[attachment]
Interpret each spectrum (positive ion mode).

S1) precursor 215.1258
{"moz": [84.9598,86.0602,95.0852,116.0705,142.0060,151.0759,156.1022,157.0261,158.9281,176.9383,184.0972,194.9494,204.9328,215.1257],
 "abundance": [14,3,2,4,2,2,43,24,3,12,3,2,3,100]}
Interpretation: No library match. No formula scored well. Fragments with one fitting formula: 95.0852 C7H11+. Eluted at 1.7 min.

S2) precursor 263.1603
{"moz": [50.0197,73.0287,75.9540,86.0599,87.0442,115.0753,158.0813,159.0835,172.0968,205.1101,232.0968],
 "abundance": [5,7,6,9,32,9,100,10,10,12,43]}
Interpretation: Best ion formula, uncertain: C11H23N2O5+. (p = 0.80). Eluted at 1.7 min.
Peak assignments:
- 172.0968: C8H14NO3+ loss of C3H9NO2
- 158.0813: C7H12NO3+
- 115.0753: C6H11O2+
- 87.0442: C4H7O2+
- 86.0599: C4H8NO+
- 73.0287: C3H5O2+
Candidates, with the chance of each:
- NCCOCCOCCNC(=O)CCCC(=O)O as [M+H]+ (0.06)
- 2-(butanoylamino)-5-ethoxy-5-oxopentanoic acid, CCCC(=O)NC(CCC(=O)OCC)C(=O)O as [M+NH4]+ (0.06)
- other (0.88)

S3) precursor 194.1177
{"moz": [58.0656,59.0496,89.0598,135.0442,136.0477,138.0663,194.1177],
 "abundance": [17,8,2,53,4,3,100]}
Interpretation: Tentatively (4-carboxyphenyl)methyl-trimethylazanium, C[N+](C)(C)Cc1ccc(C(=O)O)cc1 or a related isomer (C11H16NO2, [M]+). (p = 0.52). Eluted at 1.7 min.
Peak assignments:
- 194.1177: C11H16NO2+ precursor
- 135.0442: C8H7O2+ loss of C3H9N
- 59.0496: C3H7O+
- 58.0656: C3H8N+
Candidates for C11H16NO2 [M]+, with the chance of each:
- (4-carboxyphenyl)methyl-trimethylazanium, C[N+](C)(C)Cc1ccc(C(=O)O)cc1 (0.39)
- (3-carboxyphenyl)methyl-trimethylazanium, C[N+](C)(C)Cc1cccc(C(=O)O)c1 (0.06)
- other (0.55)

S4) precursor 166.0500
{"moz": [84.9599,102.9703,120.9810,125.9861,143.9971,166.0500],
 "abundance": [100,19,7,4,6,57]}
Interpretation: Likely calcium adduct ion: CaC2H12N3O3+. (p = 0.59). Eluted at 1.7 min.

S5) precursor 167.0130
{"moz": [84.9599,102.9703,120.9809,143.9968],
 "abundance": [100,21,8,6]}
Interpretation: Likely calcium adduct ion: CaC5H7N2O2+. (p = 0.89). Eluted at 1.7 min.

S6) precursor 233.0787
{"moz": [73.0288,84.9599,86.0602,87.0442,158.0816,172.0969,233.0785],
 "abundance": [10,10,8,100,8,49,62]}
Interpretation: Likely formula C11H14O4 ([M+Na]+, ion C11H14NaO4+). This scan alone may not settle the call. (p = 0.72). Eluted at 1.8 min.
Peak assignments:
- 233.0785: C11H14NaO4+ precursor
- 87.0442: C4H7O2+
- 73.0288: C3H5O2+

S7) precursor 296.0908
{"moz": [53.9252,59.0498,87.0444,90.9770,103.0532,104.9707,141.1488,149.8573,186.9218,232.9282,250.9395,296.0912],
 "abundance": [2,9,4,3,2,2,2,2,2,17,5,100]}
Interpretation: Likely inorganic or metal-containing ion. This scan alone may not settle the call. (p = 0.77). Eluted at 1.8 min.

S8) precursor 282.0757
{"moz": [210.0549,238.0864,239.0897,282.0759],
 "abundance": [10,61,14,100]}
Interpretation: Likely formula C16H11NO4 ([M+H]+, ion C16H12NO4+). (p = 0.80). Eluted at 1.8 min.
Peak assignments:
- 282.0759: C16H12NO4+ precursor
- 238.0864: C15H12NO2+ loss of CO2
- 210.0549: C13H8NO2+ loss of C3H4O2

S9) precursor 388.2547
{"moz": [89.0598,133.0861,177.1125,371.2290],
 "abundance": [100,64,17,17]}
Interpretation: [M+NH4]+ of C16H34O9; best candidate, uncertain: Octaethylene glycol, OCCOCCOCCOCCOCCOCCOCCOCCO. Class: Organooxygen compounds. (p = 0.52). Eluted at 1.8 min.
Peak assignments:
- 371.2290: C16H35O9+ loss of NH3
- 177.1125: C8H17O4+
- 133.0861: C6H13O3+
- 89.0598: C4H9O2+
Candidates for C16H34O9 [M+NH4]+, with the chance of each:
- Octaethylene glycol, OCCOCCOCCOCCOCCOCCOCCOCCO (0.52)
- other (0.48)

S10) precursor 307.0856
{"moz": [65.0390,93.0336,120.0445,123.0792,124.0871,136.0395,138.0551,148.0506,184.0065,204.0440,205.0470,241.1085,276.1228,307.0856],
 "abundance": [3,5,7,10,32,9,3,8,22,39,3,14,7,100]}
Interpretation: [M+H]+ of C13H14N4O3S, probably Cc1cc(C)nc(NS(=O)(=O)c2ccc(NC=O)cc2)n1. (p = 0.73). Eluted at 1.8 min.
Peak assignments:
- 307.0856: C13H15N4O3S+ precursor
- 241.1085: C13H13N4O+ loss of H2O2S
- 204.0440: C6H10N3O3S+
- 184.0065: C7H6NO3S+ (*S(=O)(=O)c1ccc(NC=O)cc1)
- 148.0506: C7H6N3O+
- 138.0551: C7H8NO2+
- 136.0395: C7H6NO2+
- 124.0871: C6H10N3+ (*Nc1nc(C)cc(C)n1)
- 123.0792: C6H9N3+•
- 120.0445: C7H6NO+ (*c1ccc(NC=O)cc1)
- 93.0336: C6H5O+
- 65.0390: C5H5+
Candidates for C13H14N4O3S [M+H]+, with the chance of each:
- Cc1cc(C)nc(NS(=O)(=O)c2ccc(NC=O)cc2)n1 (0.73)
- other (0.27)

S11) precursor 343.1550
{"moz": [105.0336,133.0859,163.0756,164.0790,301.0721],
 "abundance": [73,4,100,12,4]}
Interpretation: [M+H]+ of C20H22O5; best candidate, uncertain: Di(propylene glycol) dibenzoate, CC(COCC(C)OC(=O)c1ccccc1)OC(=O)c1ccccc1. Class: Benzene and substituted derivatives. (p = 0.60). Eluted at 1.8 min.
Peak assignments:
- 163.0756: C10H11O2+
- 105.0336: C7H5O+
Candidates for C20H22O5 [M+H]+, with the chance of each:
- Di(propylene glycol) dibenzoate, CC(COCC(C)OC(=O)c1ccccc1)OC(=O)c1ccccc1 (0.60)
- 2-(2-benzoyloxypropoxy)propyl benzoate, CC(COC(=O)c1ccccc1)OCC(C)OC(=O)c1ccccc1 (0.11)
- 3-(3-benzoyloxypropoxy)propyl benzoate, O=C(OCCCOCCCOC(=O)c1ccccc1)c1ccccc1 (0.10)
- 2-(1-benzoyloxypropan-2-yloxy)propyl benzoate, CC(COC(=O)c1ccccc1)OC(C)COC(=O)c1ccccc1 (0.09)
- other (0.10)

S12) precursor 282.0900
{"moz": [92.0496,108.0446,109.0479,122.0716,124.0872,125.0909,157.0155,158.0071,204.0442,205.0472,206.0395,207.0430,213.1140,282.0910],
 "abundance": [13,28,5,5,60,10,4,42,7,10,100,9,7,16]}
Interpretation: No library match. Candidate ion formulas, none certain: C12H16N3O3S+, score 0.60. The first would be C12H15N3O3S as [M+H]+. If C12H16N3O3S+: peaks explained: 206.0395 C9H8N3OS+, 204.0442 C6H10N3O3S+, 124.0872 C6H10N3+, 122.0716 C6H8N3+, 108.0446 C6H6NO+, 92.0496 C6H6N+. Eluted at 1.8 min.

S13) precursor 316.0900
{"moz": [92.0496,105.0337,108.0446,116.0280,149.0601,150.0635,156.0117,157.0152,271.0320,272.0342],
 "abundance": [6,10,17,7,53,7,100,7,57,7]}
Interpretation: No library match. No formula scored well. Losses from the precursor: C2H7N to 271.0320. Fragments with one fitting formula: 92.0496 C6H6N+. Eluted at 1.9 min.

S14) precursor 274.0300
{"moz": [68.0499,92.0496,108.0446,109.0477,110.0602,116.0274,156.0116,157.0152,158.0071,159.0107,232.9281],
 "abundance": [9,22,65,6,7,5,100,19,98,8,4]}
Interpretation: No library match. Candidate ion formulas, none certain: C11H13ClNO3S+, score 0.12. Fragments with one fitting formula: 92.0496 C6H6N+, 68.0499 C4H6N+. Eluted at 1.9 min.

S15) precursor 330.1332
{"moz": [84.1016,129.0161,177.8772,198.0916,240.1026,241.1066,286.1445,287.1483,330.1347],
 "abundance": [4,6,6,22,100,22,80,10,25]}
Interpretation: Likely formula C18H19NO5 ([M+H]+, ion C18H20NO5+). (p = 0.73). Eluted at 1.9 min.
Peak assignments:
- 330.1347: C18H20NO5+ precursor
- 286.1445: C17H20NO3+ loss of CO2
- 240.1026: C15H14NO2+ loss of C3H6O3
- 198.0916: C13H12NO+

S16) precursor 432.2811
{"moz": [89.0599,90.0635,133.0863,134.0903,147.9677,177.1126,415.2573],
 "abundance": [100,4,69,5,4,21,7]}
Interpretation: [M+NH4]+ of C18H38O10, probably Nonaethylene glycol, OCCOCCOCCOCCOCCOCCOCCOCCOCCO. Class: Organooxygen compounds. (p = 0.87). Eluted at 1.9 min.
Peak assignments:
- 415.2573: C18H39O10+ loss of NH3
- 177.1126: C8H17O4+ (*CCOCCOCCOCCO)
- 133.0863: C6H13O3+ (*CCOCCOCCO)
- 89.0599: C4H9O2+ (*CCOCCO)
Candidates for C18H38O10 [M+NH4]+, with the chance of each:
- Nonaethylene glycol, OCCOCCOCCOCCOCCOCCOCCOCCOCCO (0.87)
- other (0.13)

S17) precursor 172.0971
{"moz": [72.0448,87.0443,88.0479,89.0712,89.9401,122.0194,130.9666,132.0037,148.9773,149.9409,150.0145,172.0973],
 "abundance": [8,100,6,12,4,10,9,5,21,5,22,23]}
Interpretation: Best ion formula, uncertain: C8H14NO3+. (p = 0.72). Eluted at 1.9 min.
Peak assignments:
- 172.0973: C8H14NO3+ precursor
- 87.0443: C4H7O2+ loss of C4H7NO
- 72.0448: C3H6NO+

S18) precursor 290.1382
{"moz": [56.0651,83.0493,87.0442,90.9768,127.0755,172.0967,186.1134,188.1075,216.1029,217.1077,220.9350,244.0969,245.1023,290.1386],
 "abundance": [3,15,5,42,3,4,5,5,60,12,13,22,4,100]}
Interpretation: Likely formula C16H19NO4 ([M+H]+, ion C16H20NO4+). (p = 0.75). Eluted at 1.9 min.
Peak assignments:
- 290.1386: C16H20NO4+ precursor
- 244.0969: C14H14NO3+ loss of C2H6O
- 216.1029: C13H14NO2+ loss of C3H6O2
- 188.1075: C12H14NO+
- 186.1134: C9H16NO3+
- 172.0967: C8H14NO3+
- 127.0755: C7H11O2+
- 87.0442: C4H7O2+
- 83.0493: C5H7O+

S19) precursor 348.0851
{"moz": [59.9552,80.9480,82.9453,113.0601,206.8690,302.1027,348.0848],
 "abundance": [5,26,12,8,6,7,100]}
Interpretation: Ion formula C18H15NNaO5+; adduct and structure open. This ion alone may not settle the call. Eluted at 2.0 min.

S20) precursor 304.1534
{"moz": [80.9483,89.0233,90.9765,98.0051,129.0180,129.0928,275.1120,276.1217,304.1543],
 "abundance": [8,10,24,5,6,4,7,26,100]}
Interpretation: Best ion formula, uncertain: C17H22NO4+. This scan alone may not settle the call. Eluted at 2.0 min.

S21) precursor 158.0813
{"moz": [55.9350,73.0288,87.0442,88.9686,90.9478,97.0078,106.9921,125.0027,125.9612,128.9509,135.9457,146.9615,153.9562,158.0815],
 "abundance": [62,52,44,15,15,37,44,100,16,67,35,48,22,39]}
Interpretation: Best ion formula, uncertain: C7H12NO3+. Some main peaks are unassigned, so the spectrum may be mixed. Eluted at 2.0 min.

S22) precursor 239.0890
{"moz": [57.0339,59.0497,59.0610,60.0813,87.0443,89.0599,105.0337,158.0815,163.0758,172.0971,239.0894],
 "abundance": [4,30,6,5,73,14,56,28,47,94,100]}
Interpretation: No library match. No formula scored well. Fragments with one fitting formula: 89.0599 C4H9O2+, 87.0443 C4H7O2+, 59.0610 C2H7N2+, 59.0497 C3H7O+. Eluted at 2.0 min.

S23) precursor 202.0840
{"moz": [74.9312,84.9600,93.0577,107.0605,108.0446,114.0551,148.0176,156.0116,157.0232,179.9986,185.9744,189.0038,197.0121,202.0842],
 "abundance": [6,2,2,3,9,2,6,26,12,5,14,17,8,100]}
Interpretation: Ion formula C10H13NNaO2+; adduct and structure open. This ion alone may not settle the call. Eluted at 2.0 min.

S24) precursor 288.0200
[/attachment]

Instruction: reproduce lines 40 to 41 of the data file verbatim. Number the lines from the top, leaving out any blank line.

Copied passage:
 "abundance": [100,21,8,6]}
Interpretation: Likely calcium adduct ion: CaC5H7N2O2+. (p = 0.89). Eluted at 1.7 min.